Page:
This article appeared online at TheNewAmerican.com on Wednesday, November 3, 2021:
The lawsuit filed by Alabama Attorney General Steve Marshall on Tuesday is just the latest in an increasing number of efforts to restrain the federal government over its COVID vaccine mandates. Marshall said the mandates are “flagrantly unconstitutional” and represent “contemptible infringements on individual liberty, federalism, and the separation of powers.”
Nowhere among the few enumerated powers given to the federal government in Article I, Section Eight of the U.S. Constitution is found anything that gives the government the power to issue or enforce such mandates. The founders made sure that, if not enumerated, such powers are reserved “to the states respectively, or to the people.” (See 10th Amendment).
The flurry of recent efforts to restrain the federal government began on October 25 when Alabama Governor Kay Ivey signed an executive order demanding that her state’s agencies do not comply with the federal mandates. The language was clear:
Effective immediately, no agency, department, board, commission, or other entity within the executive branch of state government shall … seek to impose a penalty on any business or individual for noncompliance.
Ivey was defiant, writing:
The federal government’s outrageous overreach has simply given us no other option, but to begin taking action, which is why I am issuing this executive order to fight these egregious COVID-19 vaccine mandates.
Alabamians — and Americans alike — should and must have the choice to roll up their sleeves to get this shot and certainly not forced by government….
I am adamantly opposed to federal mandates related to the COVID-19 vaccine and adamantly opposed to state mandates related to the COVID-19 vaccine, plain and simple.
As long as I am your governor, the state of Alabama will not force anyone to take a COVID-19 vaccine.
On October 28, Missouri Governor Mike Parsons signed an executive order with similar purposes. Said Parsons:
When President Biden announced his initial plans to force unconstitutional vaccine mandates, we immediately began aligning state resources for legal action. While we hoped the Biden Administration would recognize these mandates as the abuse of authority that they are, they have not, and we must now use every tool we have available to fight this federal intrusion.
He defended the Constitution:
The Constitution and its historical interpretations clearly leave public health decisions to the states. The federal government has no authority to issue COVID-19 vaccine mandates. The Biden Administration acting alone to dictate and mandate health requirements represents the kind of federal power grab the founding fathers warned us against.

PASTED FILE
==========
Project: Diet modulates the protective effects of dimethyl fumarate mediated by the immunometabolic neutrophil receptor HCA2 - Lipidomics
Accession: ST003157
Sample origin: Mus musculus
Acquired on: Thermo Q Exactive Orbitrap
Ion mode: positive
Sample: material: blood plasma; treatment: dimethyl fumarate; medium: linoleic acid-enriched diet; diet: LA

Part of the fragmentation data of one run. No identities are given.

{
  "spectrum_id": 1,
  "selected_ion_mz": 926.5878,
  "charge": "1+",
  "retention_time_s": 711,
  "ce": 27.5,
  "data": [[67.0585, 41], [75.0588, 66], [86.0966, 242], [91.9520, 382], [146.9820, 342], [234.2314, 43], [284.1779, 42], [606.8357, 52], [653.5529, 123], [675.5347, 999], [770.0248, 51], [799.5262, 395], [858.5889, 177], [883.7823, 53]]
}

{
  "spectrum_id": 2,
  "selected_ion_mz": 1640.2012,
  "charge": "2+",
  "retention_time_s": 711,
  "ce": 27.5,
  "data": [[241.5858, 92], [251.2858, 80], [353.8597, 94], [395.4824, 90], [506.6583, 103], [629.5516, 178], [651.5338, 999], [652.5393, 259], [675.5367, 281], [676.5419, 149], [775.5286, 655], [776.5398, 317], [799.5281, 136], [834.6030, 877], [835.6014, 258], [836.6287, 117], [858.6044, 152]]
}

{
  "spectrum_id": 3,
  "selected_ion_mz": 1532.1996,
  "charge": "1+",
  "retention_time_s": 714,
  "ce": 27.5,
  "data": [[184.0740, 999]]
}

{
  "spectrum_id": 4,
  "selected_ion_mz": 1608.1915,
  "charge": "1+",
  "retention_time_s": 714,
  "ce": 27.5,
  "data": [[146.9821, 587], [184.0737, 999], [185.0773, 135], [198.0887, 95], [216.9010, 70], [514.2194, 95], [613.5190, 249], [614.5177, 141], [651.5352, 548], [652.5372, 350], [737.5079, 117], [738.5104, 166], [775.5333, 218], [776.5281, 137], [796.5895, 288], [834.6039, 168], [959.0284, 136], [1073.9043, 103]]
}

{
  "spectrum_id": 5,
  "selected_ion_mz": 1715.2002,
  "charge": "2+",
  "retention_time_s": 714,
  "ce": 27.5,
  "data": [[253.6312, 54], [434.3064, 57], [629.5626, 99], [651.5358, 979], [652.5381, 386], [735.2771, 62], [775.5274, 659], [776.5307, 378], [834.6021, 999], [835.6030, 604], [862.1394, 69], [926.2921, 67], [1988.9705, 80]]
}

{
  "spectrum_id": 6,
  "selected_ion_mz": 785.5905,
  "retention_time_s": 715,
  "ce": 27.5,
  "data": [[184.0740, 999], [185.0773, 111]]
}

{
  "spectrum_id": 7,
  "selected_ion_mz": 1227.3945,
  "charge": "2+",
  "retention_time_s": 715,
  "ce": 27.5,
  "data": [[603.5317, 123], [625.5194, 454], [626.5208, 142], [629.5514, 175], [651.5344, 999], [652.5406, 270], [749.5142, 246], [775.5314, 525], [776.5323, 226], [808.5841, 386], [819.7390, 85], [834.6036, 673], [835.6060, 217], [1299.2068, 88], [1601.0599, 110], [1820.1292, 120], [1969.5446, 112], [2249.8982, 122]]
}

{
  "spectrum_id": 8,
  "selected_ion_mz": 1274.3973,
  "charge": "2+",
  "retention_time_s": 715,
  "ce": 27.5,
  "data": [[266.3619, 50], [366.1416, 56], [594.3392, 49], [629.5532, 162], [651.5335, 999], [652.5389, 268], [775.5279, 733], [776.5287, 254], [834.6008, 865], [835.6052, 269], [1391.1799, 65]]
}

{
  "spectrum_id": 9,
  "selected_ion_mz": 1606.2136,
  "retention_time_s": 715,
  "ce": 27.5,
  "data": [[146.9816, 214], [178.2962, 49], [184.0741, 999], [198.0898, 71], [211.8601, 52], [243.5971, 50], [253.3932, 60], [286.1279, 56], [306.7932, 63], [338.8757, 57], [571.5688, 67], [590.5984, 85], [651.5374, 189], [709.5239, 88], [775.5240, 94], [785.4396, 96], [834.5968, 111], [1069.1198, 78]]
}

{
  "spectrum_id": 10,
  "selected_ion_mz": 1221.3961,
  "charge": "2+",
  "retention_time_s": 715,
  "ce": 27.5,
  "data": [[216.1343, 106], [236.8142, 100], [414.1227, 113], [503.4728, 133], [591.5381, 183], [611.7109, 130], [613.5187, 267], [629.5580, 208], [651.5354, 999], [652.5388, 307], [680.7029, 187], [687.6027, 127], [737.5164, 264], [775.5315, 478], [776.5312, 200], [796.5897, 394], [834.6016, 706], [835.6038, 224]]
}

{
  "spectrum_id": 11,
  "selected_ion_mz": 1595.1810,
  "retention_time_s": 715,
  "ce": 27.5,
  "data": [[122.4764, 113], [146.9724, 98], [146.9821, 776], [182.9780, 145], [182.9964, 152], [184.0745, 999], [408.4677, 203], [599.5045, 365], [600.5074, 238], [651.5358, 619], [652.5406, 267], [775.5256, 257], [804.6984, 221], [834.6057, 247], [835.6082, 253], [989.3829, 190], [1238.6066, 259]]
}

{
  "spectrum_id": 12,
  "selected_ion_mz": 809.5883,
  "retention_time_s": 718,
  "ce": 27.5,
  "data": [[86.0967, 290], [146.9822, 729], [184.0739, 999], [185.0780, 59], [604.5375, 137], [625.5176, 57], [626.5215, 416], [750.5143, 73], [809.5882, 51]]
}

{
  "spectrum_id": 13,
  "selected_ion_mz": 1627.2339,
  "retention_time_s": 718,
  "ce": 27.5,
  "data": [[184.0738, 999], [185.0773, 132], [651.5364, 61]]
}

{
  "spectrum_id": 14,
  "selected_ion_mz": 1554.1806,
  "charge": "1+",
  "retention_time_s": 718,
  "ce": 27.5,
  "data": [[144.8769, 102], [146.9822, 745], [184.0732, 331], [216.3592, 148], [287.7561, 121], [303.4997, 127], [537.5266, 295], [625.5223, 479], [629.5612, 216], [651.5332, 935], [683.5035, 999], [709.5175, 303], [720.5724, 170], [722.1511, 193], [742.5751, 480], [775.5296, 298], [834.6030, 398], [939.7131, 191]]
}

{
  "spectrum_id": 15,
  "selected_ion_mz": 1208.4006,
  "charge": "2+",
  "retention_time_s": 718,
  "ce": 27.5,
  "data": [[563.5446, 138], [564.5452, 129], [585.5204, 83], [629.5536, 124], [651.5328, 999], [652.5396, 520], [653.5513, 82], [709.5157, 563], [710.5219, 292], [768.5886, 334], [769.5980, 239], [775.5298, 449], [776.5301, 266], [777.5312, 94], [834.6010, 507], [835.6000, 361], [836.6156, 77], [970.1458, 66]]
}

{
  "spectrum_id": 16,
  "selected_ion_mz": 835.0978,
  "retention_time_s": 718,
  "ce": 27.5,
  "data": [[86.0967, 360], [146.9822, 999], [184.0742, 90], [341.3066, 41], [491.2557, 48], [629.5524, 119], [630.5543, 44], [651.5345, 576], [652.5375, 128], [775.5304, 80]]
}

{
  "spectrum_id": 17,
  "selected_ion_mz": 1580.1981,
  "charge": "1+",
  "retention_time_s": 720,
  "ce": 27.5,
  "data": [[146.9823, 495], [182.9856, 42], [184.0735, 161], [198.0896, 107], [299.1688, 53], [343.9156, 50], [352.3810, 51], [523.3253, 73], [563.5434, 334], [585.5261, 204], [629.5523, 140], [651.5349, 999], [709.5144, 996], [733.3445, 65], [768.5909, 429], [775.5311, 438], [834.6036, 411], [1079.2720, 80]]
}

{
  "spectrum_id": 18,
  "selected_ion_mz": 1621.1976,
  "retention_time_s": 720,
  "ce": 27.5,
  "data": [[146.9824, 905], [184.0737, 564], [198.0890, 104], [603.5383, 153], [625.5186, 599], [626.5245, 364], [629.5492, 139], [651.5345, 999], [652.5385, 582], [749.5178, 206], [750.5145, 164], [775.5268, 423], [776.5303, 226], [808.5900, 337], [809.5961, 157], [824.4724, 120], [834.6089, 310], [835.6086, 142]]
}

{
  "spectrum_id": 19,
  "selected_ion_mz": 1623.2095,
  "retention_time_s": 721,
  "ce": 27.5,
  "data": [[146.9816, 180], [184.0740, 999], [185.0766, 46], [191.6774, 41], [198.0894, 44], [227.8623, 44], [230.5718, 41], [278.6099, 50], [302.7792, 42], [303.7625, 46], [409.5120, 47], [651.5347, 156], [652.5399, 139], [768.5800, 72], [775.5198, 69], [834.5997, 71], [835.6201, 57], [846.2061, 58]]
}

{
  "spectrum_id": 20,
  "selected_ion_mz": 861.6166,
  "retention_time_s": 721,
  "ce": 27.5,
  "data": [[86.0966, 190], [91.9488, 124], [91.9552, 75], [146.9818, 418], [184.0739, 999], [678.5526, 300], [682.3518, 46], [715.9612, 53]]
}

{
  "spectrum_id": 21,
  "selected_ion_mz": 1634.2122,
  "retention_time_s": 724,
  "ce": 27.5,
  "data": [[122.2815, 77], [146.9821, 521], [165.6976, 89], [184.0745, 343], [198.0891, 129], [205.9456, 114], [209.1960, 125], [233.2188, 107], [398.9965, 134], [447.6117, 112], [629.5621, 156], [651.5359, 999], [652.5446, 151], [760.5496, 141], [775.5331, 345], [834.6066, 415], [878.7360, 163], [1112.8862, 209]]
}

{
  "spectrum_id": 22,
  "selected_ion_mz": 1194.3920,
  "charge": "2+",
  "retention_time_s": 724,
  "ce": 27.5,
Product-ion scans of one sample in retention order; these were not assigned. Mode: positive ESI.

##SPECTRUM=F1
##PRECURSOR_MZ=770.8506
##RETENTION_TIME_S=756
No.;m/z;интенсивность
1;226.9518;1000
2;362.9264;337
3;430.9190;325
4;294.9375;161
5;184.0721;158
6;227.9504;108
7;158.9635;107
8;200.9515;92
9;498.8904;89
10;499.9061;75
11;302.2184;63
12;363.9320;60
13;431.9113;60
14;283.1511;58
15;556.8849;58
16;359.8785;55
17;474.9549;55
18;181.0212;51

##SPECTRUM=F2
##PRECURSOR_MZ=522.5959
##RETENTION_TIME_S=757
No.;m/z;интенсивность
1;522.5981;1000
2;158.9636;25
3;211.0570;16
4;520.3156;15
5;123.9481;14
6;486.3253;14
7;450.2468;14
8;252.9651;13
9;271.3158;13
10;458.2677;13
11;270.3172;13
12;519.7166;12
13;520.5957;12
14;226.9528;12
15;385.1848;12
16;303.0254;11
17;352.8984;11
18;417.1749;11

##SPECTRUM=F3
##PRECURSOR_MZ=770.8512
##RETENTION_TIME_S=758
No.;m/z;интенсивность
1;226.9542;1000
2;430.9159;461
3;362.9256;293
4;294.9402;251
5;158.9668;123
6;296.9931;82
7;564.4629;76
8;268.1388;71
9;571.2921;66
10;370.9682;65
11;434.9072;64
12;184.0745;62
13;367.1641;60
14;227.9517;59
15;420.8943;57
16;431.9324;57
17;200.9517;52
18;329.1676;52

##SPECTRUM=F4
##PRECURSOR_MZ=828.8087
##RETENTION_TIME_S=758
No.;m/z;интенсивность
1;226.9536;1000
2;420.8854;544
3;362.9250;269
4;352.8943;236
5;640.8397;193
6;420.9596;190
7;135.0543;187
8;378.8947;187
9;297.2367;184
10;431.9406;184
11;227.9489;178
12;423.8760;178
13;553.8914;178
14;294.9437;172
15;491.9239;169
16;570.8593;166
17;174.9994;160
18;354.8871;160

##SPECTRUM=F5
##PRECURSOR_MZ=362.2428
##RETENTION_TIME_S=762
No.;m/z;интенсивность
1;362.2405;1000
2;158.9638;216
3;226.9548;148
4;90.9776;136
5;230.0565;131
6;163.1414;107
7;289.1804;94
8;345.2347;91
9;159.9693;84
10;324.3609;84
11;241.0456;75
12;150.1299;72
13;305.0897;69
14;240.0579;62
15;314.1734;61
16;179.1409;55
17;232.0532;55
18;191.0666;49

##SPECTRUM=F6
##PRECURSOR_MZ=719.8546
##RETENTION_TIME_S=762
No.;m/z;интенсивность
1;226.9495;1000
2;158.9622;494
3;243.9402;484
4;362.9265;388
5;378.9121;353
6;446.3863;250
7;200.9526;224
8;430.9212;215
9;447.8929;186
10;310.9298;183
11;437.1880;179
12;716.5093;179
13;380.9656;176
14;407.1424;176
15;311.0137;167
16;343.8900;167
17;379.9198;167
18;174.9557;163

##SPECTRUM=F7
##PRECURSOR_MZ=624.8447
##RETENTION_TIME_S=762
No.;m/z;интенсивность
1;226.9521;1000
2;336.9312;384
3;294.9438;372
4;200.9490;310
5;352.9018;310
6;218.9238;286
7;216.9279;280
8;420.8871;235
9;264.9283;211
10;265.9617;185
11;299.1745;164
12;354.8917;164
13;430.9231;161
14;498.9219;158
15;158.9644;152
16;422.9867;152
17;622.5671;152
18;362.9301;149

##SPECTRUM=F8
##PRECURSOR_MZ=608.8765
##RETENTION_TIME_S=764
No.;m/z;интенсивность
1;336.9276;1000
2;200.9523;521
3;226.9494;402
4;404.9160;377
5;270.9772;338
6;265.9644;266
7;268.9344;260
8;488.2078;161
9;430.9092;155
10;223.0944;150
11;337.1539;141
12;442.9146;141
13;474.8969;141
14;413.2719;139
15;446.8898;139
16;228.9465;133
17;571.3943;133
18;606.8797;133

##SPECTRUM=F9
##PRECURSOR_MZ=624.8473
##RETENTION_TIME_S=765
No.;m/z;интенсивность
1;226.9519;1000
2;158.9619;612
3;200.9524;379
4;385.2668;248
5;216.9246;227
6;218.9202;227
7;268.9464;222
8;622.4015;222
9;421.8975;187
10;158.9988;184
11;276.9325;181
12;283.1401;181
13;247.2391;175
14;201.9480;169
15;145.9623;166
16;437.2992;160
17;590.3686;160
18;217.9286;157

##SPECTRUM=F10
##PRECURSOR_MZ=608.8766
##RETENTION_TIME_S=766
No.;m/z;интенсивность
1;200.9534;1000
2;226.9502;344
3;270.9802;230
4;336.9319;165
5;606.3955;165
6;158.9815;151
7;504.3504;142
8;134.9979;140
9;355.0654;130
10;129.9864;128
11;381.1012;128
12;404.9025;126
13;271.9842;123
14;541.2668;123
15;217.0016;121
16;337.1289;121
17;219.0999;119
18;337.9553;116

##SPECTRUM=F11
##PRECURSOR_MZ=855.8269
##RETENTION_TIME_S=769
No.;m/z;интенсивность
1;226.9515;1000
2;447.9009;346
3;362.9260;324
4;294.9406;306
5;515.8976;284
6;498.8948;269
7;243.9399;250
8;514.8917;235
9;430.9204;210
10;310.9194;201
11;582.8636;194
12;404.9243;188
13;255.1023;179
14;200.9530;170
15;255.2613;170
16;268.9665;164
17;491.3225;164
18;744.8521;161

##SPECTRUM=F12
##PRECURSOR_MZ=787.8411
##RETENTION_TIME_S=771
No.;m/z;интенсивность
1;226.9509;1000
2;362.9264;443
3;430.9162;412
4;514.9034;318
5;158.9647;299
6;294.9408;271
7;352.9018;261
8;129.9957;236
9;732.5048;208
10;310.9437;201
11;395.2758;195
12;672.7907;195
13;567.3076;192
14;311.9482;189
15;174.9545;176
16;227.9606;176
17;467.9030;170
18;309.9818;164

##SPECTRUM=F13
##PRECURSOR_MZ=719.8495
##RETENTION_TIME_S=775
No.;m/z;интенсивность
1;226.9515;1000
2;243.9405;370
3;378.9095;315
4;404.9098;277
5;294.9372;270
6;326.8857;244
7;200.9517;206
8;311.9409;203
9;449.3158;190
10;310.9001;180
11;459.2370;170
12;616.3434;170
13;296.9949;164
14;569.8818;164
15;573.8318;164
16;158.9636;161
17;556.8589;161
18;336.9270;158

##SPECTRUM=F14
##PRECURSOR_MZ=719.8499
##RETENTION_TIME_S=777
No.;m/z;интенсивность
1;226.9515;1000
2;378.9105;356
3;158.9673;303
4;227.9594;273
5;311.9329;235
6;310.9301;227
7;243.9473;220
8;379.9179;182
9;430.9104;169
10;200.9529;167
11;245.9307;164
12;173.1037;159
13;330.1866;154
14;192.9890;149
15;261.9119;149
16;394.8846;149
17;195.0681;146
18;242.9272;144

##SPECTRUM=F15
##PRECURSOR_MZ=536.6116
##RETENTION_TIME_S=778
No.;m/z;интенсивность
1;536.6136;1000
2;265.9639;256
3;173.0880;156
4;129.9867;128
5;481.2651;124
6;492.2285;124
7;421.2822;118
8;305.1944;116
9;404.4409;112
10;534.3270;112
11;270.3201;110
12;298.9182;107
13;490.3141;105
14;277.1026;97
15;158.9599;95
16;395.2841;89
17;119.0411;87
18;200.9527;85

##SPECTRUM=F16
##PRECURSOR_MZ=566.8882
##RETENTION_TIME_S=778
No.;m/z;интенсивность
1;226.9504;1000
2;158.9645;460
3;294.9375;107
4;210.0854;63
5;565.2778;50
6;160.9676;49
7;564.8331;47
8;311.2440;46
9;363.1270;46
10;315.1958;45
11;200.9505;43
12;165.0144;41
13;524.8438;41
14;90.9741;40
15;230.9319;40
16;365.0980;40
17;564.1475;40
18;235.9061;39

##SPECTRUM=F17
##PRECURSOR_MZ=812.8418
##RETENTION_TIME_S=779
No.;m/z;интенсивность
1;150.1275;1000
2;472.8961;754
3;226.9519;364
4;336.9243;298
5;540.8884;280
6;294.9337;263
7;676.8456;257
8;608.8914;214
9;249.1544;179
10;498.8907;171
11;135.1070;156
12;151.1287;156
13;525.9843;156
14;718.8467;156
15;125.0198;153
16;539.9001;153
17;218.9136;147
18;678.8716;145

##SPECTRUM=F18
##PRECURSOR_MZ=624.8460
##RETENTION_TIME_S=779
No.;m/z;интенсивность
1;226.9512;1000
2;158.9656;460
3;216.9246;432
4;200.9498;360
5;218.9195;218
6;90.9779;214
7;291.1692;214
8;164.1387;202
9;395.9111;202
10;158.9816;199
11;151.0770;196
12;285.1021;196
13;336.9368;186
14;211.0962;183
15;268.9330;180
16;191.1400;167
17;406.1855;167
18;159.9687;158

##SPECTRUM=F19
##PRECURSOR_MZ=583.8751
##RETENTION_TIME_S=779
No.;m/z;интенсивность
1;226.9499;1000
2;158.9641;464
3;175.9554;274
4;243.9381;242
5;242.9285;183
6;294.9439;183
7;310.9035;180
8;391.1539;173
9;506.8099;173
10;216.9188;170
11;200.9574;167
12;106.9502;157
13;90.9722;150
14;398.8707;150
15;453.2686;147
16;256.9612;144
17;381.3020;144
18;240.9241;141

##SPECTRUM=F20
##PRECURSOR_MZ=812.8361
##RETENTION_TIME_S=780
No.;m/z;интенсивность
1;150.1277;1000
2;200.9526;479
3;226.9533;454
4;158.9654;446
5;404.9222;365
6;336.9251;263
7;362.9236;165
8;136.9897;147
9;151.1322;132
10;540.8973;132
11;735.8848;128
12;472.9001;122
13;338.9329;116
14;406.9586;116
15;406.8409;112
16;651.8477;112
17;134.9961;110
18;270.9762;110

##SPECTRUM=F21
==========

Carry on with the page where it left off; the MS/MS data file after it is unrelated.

On October 29, 10 states filed a lawsuit jointly against the mandates:
We [the States of Missouri, Nebraska, Alaska, Arkansas, Iowa, Montana, New Hampshire, North Dakota, South Dakota, and Wyoming] bring this action to challenge [the Biden administration’s] use of federal procurement statutes to create sweeping new power to issue decrees over large swaths of the U.S. economy and take over areas of traditional state power.
The 10 plaintiffs relied on the separation of powers built into the Constitution to prevent such overreach:
Through Executive Order 14042, President Biden has arrogated to the Executive Branch the unilateral power to mandate that all employees of federal contractors be vaccinated.
This power grab is sweeping in its scope. Employees of federal contractors constitute one-fifth of the total U.S. workforce. And the mandate goes so far as to demand vaccination even from employees who work entirely within their own home.
That is unconstitutional, unlawful, and unwise.
Some applaud the Founders with uncommon foresight in crafting the Constitution in such a way as to limit the powers of the federal government. On the contrary, they knew the nature of man. As British historian Lord Acton famously said, “All power tends to corrupt; absolute power corrupts absolutely.”
The more restrictions and compulsions [a governor, a president, a czar] imposes on other persons, the greater the strain on his own morality. As his appetite for using force against people increases, he tends increasingly to surround himself with advisers who also seem to derive a peculiar pleasure from forcing others to obey their decrees….
If the benevolent ruler stays in power long enough, he eventually concludes that power and wisdom are the same thing. And as he possesses power, he must also possess wisdom.
He becomes converted to the seductive thesis that election to public office endows [him] with both power and wisdom. At this point, he begins to lose his ability to distinguish between what is morally right and what is politically expedient.